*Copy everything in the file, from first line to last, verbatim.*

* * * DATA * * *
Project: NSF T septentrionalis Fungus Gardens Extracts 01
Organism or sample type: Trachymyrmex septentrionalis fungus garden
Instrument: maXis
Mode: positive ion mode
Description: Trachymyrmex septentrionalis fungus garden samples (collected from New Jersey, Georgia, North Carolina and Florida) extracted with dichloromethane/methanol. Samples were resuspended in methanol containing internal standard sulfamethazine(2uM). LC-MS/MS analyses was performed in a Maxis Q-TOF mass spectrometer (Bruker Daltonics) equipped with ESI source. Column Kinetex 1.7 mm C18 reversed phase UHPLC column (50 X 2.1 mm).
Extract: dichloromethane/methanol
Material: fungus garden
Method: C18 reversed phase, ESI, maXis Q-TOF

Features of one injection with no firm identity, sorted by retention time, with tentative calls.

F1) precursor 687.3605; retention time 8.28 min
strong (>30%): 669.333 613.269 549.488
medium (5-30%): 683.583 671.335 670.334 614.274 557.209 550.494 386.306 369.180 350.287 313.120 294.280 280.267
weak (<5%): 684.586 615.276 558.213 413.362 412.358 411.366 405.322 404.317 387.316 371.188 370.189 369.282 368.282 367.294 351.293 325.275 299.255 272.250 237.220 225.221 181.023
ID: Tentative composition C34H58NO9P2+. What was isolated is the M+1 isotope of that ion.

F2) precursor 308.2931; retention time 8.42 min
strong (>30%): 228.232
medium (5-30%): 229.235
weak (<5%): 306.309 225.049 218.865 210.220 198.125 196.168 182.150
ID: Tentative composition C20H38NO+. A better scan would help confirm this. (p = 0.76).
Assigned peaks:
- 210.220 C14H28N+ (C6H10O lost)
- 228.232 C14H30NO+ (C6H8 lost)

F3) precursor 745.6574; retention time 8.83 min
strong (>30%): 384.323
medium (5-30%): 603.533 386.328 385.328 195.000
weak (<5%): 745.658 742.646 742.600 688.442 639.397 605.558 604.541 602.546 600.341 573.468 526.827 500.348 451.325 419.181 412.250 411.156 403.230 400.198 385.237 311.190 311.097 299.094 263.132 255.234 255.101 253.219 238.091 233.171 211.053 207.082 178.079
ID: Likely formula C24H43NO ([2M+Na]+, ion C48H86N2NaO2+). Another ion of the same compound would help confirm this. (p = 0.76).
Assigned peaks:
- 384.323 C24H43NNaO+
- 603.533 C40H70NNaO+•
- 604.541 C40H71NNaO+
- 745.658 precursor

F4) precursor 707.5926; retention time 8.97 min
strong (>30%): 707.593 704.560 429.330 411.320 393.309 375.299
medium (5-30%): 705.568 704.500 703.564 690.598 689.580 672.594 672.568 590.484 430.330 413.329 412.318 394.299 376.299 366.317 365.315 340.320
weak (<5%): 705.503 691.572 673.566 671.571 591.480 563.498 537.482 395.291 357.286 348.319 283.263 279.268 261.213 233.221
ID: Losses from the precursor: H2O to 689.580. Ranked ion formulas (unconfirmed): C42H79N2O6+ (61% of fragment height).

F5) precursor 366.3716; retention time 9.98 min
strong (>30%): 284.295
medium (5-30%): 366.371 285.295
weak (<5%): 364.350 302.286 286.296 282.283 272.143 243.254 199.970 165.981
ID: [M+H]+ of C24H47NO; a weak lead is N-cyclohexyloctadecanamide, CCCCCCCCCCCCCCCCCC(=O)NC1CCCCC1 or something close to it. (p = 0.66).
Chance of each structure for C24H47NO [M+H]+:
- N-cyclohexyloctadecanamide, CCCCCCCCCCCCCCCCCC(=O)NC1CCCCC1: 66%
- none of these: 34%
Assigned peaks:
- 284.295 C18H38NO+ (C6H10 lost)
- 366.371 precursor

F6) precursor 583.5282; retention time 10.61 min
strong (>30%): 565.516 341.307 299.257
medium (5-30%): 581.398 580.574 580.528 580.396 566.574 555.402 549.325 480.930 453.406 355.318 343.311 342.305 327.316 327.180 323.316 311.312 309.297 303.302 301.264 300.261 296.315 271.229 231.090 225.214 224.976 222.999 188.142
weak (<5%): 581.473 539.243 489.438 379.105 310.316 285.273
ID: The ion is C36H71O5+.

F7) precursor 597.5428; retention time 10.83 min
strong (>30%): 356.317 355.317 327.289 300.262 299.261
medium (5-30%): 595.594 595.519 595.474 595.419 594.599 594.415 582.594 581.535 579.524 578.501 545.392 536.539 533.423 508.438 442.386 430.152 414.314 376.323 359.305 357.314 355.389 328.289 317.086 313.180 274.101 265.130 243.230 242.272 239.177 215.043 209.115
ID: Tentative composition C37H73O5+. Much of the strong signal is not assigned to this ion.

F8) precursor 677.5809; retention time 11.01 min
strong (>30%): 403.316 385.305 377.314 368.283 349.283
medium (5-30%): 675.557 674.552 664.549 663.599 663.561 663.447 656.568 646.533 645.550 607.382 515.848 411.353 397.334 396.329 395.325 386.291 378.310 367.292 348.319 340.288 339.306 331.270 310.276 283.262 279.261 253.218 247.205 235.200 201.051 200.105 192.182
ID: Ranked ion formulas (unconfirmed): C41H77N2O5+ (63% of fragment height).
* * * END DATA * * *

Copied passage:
Project: NSF T septentrionalis Fungus Gardens Extracts 01
Organism or sample type: Trachymyrmex septentrionalis fungus garden
Instrument: maXis
Mode: positive ion mode
Description: Trachymyrmex septentrionalis fungus garden samples (collected from New Jersey, Georgia, North Carolina and Florida) extracted with dichloromethane/methanol. Samples were resuspended in methanol containing internal standard sulfamethazine(2uM). LC-MS/MS analyses was performed in a Maxis Q-TOF mass spectrometer (Bruker Daltonics) equipped with ESI source. Column Kinetex 1.7 mm C18 reversed phase UHPLC column (50 X 2.1 mm).
Extract: dichloromethane/methanol
Material: fungus garden
Method: C18 reversed phase, ESI, maXis Q-TOF

Features of one injection with no firm identity, sorted by retention time, with tentative calls.

F1) precursor 687.3605; retention time 8.28 min
strong (>30%): 669.333 613.269 549.488
medium (5-30%): 683.583 671.335 670.334 614.274 557.209 550.494 386.306 369.180 350.287 313.120 294.280 280.267
weak (<5%): 684.586 615.276 558.213 413.362 412.358 411.366 405.322 404.317 387.316 371.188 370.189 369.282 368.282 367.294 351.293 325.275 299.255 272.250 237.220 225.221 181.023
ID: Tentative composition C34H58NO9P2+. What was isolated is the M+1 isotope of that ion.

F2) precursor 308.2931; retention time 8.42 min
strong (>30%): 228.232
medium (5-30%): 229.235
weak (<5%): 306.309 225.049 218.865 210.220 198.125 196.168 182.150
ID: Tentative composition C20H38NO+. A better scan would help confirm this. (p = 0.76).
Assigned peaks:
- 210.220 C14H28N+ (C6H10O lost)
- 228.232 C14H30NO+ (C6H8 lost)

F3) precursor 745.6574; retention time 8.83 min
strong (>30%): 384.323
medium (5-30%): 603.533 386.328 385.328 195.000
weak (<5%): 745.658 742.646 742.600 688.442 639.397 605.558 604.541 602.546 600.341 573.468 526.827 500.348 451.325 419.181 412.250 411.156 403.230 400.198 385.237 311.190 311.097 299.094 263.132 255.234 255.101 253.219 238.091 233.171 211.053 207.082 178.079
ID: Likely formula C24H43NO ([2M+Na]+, ion C48H86N2NaO2+). Another ion of the same compound would help confirm this. (p = 0.76).
Assigned peaks:
- 384.323 C24H43NNaO+
- 603.533 C40H70NNaO+•
- 604.541 C40H71NNaO+
- 745.658 precursor

F4) precursor 707.5926; retention time 8.97 min
strong (>30%): 707.593 704.560 429.330 411.320 393.309 375.299
medium (5-30%): 705.568 704.500 703.564 690.598 689.580 672.594 672.568 590.484 430.330 413.329 412.318 394.299 376.299 366.317 365.315 340.320
weak (<5%): 705.503 691.572 673.566 671.571 591.480 563.498 537.482 395.291 357.286 348.319 283.263 279.268 261.213 233.221
ID: Losses from the precursor: H2O to 689.580. Ranked ion formulas (unconfirmed): C42H79N2O6+ (61% of fragment height).

F5) precursor 366.3716; retention time 9.98 min
strong (>30%): 284.295
medium (5-30%): 366.371 285.295
weak (<5%): 364.350 302.286 286.296 282.283 272.143 243.254 199.970 165.981
ID: [M+H]+ of C24H47NO; a weak lead is N-cyclohexyloctadecanamide, CCCCCCCCCCCCCCCCCC(=O)NC1CCCCC1 or something close to it. (p = 0.66).
Chance of each structure for C24H47NO [M+H]+:
- N-cyclohexyloctadecanamide, CCCCCCCCCCCCCCCCCC(=O)NC1CCCCC1: 66%
- none of these: 34%
Assigned peaks:
- 284.295 C18H38NO+ (C6H10 lost)
- 366.371 precursor

F6) precursor 583.5282; retention time 10.61 min
strong (>30%): 565.516 341.307 299.257
medium (5-30%): 581.398 580.574 580.528 580.396 566.574 555.402 549.325 480.930 453.406 355.318 343.311 342.305 327.316 327.180 323.316 311.312 309.297 303.302 301.264 300.261 296.315 271.229 231.090 225.214 224.976 222.999 188.142
weak (<5%): 581.473 539.243 489.438 379.105 310.316 285.273
ID: The ion is C36H71O5+.

F7) precursor 597.5428; retention time 10.83 min
strong (>30%): 356.317 355.317 327.289 300.262 299.261
medium (5-30%): 595.594 595.519 595.474 595.419 594.599 594.415 582.594 581.535 579.524 578.501 545.392 536.539 533.423 508.438 442.386 430.152 414.314 376.323 359.305 357.314 355.389 328.289 317.086 313.180 274.101 265.130 243.230 242.272 239.177 215.043 209.115
ID: Tentative composition C37H73O5+. Much of the strong signal is not assigned to this ion.

F8) precursor 677.5809; retention time 11.01 min
strong (>30%): 403.316 385.305 377.314 368.283 349.283
medium (5-30%): 675.557 674.552 664.549 663.599 663.561 663.447 656.568 646.533 645.550 607.382 515.848 411.353 397.334 396.329 395.325 386.291 378.310 367.292 348.319 340.288 339.306 331.270 310.276 283.262 279.261 253.218 247.205 235.200 201.051 200.105 192.182
ID: Ranked ion formulas (unconfirmed): C41H77N2O5+ (63% of fragment height).